When the news just doesn’t add up: Mathematics lectures unpick the use and abuse of statistics

When the news just doesn’t add up: Mathematics lectures unpick the use and abuse of statistics

Ninety-nine Year 12 boys were entertained, amazed and inspired at a special series of lectures on the application of Mathematics.

Fifty of the sixth-formers went to one set of lectures, while the remaining 49 went on a later day to hear a second set. The Maths in Action lectures were organised by The Training Partnership (the UK’s leading provider of educational study days) at the Emmanuel Centre in Westminster.

Assistant Head of Mathematics Wendy Fung said: “Each lecture was inspiring in its own way and has encouraged the boys to delve deeper into the topics they found most engaging. These lectures are a very good way of introducing branches of Mathematics and ways of mathematical thinking which are not covered as part of the A-level syllabus, and of showing the range of applications to which the subject can be applied.”

Both groups heard lectures on statistics. On the first day, Michael Blastland, creator of BBC Radio 4’s More or Less programme, spoke on Bad Stats: what they don’t tell you on the news. The second group heard from economist and journalist Tim Harford. He counselled that if used well, statistics can help people learn about the world and he emphasised the paramount importance of using statistics in a responsible way.

Pupil Sachin Sarin said: “Tim Harford’s thorough explanation of how statistical findings were being used by politicians and firms to manipulate the general public into believing certain ideologies allowed us to gain a deeper understanding as to how powerful statistics are when trying to persuade or argue a point. I learnt that statistics can often be cherry-picked and even distorted by these individuals to achieve their motive.”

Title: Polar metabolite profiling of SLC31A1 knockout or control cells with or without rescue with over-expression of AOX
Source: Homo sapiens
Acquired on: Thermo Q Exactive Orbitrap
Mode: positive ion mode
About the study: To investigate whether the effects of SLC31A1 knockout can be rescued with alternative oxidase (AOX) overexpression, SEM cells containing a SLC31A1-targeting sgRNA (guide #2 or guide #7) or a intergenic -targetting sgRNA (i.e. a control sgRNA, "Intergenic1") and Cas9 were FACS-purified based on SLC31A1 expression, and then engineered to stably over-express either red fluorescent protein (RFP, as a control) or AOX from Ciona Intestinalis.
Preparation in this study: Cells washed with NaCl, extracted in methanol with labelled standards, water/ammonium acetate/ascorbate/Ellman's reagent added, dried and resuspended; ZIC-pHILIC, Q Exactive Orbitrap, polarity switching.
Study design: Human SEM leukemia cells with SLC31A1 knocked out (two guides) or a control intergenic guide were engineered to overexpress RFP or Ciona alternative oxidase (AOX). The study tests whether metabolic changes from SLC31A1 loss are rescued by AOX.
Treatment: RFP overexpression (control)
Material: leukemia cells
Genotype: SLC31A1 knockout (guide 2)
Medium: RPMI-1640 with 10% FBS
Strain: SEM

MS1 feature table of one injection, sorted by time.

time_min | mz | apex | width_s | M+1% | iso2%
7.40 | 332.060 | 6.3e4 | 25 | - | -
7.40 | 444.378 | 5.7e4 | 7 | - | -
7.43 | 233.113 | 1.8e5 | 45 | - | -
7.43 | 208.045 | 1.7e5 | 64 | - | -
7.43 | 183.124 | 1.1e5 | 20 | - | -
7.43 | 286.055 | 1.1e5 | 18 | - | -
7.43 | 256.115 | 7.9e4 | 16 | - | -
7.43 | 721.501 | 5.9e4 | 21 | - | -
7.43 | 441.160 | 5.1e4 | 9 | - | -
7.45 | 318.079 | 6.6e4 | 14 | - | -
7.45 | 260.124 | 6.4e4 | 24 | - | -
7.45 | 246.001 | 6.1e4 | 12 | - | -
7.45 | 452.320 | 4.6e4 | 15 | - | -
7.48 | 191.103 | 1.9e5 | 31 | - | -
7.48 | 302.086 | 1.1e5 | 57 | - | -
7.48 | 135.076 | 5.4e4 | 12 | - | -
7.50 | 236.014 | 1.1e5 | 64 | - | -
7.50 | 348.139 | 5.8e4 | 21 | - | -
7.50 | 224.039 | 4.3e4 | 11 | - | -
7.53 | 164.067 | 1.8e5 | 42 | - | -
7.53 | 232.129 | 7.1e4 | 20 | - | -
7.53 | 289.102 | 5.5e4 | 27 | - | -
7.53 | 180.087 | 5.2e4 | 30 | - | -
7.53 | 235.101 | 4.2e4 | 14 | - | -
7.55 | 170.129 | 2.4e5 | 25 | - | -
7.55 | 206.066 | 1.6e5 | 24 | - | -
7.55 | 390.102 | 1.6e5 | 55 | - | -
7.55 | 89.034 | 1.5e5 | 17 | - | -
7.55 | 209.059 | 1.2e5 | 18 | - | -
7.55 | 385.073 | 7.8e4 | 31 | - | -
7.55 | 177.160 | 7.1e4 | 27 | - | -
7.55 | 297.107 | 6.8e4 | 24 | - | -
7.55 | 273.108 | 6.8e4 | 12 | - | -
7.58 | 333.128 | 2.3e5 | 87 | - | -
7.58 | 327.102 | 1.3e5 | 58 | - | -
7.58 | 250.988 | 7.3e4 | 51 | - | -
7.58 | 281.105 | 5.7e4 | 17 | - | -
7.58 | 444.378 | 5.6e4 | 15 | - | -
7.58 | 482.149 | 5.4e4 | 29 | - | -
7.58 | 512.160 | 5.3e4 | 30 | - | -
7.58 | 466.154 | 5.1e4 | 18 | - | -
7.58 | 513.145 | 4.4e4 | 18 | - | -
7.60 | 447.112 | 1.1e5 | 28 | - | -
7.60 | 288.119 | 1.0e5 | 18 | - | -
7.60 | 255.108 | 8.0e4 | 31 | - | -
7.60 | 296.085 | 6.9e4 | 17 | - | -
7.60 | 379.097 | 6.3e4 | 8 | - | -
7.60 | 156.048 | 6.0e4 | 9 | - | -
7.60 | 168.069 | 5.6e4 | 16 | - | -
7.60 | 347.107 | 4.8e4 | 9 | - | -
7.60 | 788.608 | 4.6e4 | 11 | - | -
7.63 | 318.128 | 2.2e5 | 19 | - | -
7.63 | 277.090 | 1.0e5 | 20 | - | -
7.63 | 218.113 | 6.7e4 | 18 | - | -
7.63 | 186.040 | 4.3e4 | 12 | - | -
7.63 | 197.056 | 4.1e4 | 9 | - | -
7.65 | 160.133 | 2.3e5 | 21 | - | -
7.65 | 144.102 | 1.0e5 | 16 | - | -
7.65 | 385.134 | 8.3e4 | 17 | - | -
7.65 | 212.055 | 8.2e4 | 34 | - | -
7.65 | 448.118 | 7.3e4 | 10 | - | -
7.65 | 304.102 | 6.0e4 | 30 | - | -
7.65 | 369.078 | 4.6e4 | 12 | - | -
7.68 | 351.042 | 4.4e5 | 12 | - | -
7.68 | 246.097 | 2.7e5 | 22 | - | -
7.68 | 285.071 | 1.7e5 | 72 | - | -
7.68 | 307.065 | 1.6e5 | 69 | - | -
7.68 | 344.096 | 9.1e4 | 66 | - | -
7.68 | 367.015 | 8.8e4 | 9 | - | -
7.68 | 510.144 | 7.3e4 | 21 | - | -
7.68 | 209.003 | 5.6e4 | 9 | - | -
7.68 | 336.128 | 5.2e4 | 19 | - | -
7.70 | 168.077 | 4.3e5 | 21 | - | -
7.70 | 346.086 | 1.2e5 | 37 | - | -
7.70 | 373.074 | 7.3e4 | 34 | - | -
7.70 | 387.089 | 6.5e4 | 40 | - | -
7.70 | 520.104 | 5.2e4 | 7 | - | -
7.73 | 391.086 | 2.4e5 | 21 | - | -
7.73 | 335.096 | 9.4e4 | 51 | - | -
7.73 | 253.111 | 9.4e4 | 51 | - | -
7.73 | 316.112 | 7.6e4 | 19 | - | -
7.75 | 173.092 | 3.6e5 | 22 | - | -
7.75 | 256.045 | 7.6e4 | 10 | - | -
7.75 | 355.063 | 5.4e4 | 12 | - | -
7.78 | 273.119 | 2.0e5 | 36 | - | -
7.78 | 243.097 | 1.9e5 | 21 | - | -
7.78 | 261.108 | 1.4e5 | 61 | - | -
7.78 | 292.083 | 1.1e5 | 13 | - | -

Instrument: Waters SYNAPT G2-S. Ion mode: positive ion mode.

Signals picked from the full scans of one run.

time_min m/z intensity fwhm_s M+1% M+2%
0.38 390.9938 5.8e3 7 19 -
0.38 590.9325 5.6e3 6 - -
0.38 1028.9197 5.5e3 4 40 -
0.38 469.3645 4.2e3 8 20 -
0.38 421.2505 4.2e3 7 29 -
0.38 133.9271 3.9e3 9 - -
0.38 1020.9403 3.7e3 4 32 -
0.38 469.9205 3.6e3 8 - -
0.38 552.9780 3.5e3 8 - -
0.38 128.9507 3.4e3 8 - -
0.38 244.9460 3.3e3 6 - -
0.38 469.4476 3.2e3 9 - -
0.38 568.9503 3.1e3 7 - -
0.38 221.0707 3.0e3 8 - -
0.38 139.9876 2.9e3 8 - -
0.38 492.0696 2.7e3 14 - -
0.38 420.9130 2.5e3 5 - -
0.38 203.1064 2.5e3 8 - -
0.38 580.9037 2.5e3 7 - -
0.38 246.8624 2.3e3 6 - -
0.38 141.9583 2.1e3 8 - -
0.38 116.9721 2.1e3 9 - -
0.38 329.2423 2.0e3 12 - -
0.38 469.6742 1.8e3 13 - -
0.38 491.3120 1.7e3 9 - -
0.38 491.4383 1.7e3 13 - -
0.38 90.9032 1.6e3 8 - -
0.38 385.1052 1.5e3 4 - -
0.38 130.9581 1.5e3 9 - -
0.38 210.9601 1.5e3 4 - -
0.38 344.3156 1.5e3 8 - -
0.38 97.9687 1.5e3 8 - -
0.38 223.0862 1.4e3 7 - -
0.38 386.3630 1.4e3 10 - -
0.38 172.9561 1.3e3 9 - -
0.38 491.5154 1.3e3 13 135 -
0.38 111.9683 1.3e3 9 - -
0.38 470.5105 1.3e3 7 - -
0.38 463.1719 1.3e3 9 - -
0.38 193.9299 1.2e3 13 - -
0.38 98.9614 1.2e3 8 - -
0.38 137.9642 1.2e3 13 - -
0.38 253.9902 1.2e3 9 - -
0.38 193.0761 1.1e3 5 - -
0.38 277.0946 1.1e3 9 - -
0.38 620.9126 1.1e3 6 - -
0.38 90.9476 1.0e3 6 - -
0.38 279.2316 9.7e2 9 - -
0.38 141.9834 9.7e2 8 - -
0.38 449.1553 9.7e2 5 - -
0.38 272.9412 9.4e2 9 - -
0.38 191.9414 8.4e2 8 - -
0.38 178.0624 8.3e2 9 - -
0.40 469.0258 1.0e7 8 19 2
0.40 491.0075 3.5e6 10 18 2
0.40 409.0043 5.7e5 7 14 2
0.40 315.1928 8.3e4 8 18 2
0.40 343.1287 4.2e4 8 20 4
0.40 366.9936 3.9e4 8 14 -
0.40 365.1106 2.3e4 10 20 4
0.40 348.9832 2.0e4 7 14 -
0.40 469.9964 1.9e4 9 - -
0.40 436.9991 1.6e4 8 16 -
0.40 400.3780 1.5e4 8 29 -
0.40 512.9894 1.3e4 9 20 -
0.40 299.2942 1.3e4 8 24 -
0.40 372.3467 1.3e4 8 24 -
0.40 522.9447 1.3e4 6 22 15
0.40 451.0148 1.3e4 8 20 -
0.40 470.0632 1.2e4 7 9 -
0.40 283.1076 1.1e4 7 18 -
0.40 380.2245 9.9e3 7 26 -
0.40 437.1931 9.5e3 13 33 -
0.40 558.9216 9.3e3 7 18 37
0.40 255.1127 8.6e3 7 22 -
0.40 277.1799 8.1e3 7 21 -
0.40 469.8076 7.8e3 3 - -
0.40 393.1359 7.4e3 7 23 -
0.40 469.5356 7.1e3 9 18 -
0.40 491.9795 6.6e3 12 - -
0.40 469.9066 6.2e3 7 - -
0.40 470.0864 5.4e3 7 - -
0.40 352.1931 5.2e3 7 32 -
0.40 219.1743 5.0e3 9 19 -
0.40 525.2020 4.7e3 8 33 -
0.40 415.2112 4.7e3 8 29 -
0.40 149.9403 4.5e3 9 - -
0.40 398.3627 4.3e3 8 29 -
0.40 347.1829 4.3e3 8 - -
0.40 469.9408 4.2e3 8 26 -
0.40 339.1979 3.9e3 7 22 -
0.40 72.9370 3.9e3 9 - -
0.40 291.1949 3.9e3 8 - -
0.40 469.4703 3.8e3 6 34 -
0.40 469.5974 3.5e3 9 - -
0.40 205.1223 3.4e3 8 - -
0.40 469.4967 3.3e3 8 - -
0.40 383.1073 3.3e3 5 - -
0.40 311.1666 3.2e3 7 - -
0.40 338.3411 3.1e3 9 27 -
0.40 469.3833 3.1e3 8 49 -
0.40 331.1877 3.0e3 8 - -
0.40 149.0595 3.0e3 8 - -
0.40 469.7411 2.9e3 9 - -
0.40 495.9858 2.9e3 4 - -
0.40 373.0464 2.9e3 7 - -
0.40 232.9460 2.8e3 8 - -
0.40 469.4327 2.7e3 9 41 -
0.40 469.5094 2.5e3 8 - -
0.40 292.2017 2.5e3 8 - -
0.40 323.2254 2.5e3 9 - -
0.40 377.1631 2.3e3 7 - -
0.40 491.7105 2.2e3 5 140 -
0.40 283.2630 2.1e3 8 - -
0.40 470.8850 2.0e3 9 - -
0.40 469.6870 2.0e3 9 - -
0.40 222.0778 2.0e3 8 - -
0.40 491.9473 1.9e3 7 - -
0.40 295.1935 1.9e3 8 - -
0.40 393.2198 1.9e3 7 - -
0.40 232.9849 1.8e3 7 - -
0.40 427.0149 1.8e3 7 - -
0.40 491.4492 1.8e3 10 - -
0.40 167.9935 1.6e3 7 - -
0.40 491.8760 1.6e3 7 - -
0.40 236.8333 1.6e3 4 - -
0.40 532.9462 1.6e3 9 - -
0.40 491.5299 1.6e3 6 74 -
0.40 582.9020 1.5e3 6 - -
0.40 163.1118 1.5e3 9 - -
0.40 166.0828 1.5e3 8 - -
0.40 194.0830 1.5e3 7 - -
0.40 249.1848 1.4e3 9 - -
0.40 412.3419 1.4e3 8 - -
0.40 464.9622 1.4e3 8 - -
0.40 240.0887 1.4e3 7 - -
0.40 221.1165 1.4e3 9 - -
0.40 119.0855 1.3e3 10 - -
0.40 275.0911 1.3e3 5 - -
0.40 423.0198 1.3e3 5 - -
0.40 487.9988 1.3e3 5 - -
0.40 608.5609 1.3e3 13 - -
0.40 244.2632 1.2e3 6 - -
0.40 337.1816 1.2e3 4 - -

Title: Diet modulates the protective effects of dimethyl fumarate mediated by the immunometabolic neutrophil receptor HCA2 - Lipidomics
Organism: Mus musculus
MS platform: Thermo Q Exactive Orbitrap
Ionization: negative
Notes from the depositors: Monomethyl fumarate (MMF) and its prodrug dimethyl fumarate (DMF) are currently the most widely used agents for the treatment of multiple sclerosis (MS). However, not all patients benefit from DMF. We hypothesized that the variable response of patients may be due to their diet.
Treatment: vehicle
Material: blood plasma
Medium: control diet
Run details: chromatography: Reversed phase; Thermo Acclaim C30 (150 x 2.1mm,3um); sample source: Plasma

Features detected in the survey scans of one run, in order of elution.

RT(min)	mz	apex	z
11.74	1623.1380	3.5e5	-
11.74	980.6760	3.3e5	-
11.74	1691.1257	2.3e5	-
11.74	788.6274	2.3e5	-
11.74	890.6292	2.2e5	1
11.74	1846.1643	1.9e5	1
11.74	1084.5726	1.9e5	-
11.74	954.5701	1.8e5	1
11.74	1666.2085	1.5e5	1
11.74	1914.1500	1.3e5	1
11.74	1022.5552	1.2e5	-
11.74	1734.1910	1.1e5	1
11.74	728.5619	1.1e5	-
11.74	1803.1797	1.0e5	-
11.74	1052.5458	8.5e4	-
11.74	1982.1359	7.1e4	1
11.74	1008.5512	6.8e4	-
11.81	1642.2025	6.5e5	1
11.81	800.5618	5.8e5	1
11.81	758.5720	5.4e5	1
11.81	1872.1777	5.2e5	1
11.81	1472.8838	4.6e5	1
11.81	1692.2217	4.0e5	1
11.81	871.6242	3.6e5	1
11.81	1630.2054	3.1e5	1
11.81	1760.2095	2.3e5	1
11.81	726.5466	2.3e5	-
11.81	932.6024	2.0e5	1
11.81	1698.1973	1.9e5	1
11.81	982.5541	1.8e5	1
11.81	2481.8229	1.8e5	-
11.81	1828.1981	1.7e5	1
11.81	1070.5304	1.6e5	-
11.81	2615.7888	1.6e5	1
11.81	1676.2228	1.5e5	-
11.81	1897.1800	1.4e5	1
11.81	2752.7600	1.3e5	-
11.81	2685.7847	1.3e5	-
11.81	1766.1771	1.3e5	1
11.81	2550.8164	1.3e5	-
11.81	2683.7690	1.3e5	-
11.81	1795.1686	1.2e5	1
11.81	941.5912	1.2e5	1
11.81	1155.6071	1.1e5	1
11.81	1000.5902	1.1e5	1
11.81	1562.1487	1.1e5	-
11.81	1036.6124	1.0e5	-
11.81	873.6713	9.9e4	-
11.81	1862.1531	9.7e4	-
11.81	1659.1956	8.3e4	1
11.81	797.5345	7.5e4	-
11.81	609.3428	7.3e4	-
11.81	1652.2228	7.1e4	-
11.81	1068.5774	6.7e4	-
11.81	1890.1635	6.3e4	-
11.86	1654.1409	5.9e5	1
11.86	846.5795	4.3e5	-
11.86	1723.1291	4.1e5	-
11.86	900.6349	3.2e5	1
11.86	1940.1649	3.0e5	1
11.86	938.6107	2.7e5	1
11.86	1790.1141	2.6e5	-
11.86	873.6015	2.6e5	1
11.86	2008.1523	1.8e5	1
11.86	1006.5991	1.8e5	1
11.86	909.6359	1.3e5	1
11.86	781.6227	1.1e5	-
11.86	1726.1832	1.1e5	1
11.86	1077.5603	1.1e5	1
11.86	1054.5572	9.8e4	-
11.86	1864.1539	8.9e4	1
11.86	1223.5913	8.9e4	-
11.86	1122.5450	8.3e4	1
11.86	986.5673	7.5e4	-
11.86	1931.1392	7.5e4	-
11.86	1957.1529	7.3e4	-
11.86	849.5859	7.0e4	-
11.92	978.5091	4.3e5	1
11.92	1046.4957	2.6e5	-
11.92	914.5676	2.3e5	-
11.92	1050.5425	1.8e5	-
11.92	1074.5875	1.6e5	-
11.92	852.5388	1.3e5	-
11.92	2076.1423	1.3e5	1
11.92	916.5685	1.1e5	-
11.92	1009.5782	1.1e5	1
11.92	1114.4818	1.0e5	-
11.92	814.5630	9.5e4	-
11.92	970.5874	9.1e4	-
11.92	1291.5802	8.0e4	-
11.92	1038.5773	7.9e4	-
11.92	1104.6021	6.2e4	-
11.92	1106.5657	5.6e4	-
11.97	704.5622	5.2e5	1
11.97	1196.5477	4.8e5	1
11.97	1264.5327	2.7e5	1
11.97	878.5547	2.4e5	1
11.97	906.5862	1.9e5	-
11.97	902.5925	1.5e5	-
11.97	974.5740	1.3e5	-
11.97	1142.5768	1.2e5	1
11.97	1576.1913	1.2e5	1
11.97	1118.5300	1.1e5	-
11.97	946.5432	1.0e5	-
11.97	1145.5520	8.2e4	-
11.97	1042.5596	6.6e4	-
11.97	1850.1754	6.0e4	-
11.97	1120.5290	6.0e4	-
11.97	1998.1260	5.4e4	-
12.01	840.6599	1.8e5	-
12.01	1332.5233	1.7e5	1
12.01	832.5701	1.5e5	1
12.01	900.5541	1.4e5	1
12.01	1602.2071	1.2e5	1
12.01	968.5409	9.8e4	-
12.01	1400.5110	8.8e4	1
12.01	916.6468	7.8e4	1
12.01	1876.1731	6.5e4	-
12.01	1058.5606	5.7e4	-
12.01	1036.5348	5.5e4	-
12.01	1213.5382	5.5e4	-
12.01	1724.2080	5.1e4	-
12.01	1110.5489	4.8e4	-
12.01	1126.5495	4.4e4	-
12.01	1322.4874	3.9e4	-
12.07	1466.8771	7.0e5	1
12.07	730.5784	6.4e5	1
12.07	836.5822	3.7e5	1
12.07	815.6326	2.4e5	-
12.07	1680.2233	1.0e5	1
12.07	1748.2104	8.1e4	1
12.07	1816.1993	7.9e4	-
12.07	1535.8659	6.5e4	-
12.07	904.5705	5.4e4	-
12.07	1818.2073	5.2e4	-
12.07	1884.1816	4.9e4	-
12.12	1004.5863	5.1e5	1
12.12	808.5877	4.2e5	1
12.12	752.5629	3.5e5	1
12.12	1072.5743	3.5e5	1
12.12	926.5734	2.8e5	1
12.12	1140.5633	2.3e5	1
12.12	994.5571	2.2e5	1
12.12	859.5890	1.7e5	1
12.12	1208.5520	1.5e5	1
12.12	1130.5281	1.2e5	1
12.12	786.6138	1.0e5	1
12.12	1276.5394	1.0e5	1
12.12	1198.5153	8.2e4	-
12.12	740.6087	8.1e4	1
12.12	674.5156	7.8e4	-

Beker Shah enjoyed Michael Blastland’s talk, in which he similarly demonstrated “how manipulating data could serve a political agenda or purpose, as shown by the increase in cancer deaths and the increased pregnancy rate”.

Common to both days was a lecture by author and broadcaster Simon Singh on Fermat’s Last Theorem, which he began by introducing 17th century French mathematician Fermat and the concept of a mathematical proof. In Fermat’s spare time, he would find mathematical statements and see if he could prove whether they were true or not. Over time, mathematicians proved all of Fermat’s theorems except one, which hence became known as ‘Fermat’s Last Theorem’. Simon took the audience through the inspiring story which culminated in its proof in 1993.

Simon Singh was, said Zidane Akbar, “a great speaker”, while Janujan Satchi added: “Learning about the story of [British mathematician] Andrew Wiles and how his perseverance led him to prove Fermat’s last theorem was really interesting.”

Cambridge mathematician Matthew Scroggs’ lecture on the Mathematics of Video Games impressed Charan Kumararuban, who said: “I was particularly amazed by his demonstration of using Mathematics in order to predict the shortest possible routes to complete a game of Pacman in the shortest possible time.”

Oxford University’s David Acheson brought some musical moments to the day with his talk, From Euclid to the Electric Guitar. Ayushman Mukherjee said: “I liked the humour, practical demonstrations and guitar solo!”

The other speakers were:

  • Sara Jabbari, from the University of Birmingham, on Fighting disease with Mathematics, who looked at how differential equations are used to understand antibiotic resistance, track the dynamics of bacterial infections and even develop new drugs to tackle disease.
  • Ed Southall, author of several books on geometry puzzles and a lecturer at the University of Huddersfield, who led a hands-on session on how problems could be solved in multiple ways. For example, he set students the task of cutting 2D and 3D shapes into pieces of equal area using only a set number of straight lines.
  • Award-winning teacher Jamie Frost on How to prepare for exams;
  • Jackie Bell, from Imperial College London on Maths in a Space Suit, in which she recounted her journey from Mathematics graduate, to particle physicist and finally to trainee astronaut.

Afterwards, pupil Manas Gaur reflected on the value of the day: “I enjoyed being able to link Mathematics to other fields and seeing how it connects with other subjects.”